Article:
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State Farm Loses Big In Court

A judge in Illinois this week awarded $730 million to State Farm policyholders whose vehicles were repaired with generic replacement parts. This is on top of a $456 million jury award in the same case earlier in the week.

The country's largest auto insurer says it will change the way it does business following that major loss in court. CBS News Consumer Correspondent Herb Weisbaum reports.

The company decided Thursday to temporarily suspend the use of "after-market" crash parts. For the time being, State Farm wants repair shops to only use parts made by auto manufacturers. State Farm says it's doing this to eliminate any customer confusion or concern.

Monday, a jury in Illinois ordered State Farm to pay $456 million to past and current policyholders. State Farm cheated its customers by making body shops use cheaper and sometimes inferior copycat parts for crash repairs, the jury decided.

They're called after-market parts because they are not made by the auto manufacturer.

Everyone agrees these knockoff parts are cheaper than the originals. But are they as good?

"Frankly we don't find any difference. We think these parts meet every aspect of the original equipment and that's why we feel so strongly about them as we do," says Bill Sirola of State Farm Insurance.

"And they're cheap, flimsy, imitation parts," says Don Barrett, one of the lawyers who sued State Farm. These poor-quality substitutes just don't look right, and that reduces the vehicle's resale value, he says. He claims State Farm and other insurance companies are well aware of the problems.

"The parts don't fit. The finish is poor. The parts don't hold paint. These parts have very little corrosion protection; the parts lack structural integrity," Barrett says.

He's not alone in bashing after-market parts. In its February issue, Consumer Reports said the quality of these generic imitations can vary widely, and called some of them "junk."

The people who do collision repair work said the same thing - that they don't fit and the quality is extremely poor.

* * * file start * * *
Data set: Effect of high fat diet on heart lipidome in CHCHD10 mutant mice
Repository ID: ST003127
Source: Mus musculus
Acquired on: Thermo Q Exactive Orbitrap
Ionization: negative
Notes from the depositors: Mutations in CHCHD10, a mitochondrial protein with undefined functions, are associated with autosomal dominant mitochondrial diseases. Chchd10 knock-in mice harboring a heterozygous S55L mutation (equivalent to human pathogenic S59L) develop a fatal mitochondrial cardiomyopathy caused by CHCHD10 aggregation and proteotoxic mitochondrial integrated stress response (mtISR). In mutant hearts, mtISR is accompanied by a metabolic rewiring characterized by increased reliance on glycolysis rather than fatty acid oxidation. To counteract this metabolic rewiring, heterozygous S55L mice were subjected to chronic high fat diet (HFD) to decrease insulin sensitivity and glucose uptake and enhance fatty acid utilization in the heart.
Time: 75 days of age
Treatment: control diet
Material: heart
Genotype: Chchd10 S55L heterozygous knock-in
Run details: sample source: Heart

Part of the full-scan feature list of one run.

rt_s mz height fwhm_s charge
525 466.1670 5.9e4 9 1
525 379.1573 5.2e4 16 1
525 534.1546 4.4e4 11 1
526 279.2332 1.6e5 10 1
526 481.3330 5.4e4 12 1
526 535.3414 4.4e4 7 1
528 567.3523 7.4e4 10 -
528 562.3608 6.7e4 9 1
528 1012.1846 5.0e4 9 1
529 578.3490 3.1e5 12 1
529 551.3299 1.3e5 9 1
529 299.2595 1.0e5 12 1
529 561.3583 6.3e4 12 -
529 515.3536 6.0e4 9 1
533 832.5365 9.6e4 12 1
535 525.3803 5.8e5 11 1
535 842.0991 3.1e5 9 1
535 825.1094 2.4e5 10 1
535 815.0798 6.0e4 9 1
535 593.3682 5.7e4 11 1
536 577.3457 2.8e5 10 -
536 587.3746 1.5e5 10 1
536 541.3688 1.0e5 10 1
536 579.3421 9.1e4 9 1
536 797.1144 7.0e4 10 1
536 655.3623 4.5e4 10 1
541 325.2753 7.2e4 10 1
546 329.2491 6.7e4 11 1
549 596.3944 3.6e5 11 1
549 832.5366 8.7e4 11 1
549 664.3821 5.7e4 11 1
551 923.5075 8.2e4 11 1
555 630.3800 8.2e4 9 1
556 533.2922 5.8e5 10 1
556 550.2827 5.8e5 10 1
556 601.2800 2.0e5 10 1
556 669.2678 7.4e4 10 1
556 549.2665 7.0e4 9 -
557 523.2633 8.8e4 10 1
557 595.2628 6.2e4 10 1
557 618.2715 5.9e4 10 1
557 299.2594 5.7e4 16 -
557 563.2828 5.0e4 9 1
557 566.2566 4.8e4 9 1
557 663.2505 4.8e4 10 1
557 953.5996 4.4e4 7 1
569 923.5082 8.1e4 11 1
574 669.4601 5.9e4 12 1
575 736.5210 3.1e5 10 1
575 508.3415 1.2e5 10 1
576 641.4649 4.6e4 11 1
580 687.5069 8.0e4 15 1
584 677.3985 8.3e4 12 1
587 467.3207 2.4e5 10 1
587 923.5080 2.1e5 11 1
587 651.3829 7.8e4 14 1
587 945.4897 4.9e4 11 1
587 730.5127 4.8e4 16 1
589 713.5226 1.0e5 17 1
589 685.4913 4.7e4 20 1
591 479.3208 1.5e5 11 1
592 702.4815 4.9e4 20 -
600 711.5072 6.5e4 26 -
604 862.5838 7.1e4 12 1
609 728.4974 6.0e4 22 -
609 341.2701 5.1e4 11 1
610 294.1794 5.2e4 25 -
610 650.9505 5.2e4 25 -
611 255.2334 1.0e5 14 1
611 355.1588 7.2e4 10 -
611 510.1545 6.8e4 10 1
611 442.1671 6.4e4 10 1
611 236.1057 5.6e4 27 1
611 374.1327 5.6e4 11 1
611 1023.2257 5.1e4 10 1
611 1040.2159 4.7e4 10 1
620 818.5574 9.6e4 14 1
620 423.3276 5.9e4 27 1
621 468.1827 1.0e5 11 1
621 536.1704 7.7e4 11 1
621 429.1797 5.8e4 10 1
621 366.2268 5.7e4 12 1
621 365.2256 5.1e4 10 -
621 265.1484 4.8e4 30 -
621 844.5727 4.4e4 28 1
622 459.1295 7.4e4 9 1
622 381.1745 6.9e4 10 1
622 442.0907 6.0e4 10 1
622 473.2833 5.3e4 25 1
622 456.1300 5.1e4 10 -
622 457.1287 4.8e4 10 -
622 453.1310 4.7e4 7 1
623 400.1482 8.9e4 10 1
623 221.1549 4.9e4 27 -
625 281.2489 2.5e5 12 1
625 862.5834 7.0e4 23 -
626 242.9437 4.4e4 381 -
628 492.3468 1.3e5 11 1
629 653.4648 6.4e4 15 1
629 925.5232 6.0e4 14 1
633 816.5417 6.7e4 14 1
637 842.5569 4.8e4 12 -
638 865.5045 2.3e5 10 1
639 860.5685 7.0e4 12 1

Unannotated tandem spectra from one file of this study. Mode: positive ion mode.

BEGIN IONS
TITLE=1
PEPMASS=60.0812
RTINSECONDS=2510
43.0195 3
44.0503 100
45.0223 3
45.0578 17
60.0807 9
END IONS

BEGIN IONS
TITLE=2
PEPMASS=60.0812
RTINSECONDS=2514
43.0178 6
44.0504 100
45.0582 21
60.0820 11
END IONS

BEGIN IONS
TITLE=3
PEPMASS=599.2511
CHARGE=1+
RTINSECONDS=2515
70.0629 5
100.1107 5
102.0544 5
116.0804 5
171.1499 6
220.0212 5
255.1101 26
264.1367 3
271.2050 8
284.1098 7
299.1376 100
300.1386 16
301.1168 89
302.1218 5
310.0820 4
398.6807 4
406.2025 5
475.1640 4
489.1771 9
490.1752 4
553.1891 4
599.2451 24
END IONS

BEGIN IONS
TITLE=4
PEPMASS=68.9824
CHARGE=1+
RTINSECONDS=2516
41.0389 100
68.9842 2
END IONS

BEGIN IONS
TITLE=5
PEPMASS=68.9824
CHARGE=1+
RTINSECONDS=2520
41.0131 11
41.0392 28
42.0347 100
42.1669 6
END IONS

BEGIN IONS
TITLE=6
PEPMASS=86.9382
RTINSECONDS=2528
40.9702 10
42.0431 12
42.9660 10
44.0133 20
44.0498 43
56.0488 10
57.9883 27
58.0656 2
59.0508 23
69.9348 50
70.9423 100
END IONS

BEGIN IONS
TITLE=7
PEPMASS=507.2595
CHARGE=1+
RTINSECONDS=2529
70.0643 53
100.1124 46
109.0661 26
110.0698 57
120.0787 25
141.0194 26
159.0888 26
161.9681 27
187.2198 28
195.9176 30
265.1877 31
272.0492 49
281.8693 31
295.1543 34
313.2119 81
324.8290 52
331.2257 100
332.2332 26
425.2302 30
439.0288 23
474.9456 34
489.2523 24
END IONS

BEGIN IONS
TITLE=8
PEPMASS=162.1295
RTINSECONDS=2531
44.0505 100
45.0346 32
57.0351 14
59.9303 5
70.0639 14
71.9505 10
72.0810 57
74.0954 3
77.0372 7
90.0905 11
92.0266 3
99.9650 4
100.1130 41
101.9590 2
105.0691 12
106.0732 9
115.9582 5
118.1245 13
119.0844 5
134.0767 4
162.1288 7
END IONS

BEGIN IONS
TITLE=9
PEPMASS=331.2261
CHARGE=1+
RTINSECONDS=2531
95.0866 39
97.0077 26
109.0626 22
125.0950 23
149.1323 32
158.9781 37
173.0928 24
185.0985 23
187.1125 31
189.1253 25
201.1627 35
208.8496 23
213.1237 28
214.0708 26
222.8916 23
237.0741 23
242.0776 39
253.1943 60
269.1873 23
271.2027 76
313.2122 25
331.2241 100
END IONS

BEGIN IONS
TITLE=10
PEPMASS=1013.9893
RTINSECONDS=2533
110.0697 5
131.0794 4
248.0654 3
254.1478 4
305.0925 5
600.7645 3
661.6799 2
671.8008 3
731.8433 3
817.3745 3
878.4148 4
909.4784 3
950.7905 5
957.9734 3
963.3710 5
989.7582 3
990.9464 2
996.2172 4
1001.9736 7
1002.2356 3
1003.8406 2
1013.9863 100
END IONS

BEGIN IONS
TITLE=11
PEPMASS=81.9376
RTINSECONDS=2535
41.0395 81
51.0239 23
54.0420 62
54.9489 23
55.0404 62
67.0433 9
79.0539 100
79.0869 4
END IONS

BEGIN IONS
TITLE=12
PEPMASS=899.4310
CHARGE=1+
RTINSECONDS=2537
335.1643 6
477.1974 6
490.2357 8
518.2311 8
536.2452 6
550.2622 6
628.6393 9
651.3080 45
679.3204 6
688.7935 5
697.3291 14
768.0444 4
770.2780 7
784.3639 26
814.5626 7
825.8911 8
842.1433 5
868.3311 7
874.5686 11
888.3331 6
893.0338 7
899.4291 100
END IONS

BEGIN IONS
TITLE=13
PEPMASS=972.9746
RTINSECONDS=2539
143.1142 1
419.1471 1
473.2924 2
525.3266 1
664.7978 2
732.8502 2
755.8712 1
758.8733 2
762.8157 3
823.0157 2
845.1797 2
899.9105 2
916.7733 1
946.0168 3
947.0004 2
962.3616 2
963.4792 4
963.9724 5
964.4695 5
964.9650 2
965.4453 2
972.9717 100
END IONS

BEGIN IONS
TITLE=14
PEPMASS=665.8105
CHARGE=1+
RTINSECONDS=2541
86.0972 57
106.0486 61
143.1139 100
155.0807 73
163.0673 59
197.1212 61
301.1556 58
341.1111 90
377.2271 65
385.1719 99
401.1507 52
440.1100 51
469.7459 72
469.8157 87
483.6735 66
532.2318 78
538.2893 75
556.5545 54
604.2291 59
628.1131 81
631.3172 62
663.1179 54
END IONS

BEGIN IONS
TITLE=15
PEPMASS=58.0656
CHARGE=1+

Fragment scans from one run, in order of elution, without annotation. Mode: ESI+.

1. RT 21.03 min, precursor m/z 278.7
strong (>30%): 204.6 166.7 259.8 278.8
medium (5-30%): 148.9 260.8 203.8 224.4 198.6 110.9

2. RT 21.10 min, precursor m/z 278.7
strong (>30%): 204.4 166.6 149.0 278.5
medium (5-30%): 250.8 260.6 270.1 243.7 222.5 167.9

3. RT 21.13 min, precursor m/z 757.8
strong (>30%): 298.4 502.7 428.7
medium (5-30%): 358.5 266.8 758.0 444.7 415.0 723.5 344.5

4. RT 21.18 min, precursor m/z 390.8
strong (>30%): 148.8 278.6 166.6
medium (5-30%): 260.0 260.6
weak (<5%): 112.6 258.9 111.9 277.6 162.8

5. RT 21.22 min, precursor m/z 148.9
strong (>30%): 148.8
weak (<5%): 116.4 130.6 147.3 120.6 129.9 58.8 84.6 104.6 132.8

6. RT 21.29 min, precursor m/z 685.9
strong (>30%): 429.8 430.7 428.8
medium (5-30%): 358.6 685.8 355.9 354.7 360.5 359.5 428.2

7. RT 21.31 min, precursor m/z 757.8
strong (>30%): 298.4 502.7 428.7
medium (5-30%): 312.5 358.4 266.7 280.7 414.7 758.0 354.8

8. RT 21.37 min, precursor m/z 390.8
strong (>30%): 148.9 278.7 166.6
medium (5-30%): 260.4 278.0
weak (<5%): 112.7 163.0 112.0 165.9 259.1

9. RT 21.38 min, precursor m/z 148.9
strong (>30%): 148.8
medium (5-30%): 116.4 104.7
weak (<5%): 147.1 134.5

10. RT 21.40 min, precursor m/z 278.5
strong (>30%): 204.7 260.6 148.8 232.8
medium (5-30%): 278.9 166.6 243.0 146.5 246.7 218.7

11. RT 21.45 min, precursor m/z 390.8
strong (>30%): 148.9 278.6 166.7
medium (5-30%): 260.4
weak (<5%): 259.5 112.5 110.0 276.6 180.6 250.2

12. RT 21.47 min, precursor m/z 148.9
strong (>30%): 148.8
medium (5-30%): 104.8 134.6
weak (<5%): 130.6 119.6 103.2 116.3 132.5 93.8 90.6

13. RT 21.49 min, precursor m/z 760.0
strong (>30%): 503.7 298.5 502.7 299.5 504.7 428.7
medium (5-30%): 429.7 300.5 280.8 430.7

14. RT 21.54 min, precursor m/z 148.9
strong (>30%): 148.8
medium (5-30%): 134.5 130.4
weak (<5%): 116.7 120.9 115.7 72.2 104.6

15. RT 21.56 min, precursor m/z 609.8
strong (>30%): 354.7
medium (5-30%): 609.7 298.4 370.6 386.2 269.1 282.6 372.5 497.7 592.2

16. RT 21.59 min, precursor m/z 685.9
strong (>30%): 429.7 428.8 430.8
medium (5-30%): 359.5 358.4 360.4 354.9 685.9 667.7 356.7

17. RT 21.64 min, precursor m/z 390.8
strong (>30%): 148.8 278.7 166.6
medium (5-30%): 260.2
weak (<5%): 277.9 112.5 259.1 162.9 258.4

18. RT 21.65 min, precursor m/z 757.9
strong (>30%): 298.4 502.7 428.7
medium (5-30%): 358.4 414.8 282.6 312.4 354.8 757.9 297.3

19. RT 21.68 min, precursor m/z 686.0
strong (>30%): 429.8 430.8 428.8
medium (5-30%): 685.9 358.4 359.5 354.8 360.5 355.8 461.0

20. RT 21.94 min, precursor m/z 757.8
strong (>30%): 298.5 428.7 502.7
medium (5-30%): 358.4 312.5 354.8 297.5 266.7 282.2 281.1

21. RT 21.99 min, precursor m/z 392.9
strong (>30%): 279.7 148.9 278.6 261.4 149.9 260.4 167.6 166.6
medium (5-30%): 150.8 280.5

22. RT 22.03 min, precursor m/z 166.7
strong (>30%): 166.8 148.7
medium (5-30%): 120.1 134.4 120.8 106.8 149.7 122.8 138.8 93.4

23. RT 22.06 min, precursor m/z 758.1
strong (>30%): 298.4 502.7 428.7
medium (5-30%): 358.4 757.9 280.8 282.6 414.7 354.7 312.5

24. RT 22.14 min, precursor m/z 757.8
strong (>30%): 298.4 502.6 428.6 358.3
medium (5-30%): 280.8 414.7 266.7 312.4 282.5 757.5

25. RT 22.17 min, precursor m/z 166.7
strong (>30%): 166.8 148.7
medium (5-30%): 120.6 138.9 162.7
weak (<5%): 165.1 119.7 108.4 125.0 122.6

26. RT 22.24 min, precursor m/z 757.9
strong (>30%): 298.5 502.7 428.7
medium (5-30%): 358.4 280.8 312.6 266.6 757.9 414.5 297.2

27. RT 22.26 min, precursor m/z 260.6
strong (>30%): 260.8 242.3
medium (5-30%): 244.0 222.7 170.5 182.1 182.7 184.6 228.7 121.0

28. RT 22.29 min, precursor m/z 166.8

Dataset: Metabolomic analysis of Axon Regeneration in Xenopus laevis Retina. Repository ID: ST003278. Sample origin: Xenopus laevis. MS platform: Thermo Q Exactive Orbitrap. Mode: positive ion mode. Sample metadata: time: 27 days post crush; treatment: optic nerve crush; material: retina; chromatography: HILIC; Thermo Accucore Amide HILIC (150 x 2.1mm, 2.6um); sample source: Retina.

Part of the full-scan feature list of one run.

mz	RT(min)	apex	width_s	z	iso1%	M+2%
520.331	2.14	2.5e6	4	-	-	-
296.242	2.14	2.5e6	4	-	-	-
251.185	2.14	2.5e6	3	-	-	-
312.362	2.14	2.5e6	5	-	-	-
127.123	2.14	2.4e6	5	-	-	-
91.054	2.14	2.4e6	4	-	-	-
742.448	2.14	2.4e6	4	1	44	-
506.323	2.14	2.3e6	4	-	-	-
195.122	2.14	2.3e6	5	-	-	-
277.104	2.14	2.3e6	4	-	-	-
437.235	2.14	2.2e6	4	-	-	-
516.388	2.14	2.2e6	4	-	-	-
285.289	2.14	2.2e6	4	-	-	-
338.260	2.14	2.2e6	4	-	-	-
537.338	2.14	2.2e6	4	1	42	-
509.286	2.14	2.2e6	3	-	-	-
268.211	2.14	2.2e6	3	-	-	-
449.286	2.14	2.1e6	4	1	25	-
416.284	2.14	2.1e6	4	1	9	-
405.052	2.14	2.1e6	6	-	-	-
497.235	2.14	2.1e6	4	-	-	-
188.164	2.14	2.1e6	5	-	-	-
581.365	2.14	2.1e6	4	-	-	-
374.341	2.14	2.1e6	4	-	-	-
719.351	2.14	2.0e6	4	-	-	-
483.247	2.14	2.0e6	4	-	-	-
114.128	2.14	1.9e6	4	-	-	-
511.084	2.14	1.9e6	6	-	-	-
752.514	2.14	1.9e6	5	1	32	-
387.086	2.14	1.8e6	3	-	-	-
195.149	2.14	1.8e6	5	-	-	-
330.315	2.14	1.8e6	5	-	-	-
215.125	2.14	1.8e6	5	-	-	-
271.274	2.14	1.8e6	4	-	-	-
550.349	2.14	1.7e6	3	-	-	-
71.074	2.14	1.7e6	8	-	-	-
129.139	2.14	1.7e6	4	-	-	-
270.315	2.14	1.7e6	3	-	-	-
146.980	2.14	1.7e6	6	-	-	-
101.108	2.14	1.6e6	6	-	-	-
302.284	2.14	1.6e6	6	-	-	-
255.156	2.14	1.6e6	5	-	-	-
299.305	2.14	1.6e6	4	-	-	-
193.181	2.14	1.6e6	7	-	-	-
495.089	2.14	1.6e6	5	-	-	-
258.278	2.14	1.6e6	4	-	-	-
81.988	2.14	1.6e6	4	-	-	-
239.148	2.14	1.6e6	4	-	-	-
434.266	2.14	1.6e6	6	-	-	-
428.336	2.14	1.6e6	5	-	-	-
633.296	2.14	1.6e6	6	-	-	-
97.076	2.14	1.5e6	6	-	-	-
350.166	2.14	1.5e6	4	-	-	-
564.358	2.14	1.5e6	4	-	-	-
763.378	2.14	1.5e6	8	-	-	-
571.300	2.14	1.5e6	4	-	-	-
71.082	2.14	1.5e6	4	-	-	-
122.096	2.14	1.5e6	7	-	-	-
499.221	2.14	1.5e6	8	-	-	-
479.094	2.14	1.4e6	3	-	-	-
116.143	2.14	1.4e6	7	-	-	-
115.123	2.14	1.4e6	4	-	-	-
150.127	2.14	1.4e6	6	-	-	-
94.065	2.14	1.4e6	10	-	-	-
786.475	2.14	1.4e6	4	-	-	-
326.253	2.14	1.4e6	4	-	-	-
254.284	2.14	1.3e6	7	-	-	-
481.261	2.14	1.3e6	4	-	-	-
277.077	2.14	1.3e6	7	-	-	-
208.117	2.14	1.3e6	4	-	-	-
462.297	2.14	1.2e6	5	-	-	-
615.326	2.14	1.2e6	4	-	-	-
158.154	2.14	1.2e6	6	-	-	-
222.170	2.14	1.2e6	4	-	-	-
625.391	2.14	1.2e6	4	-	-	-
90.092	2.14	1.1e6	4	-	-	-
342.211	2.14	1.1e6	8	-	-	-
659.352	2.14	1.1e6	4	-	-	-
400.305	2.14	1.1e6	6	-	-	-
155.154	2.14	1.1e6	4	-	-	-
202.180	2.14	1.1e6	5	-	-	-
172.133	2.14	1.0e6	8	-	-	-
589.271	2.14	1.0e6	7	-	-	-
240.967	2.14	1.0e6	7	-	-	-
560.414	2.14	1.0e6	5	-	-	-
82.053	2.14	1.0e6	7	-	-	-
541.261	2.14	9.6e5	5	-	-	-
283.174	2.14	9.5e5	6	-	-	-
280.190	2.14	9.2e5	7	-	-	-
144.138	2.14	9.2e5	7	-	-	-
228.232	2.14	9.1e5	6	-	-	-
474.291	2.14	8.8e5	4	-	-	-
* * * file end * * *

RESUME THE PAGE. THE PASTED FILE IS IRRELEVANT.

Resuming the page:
Mike Rendazzo, who owns a collision shop in Bourbonais, Ill., describes a common problem. "Over here you can see the after-market fender doesn't line up with the factory door. The line is way too tight as it comes down; it actually touches here."

State Farm points out that it guarantees all after-market parts for as long as the policyholder owns the vehicle. And, the company says, customers aren't complaining.

Don't tell that to Peggy Frey of Indian Shores, Fla. She's one of the unhappy customers who sued State Farm.

"My car went in that shop with a Ford hood and Ford lights and what I came out with is not what I came in with," she says. "It looked terrible," she adds.

State Farm says it will appeal the jury's decision, which means if you're Peggy Frey or one of the 4.7 million other policyholders affected by his lawsuit, don't expect to see a refund check for years, if at all.

The insurance industry is saying this means auto insurance rates will go up. But the lawyers suing State Farm say there's no reason for that. They insist that using these after-market parts didn't really save any money because there were so many service problems with these repair jobs.

Those who are not State Farm policyholders but need a vehicle fixed after an accident should check with their insurance company. Ask what type of parts would be used to fix the car. Some companies are happy to use original parts. If you don't like the answer, you may want to shop around.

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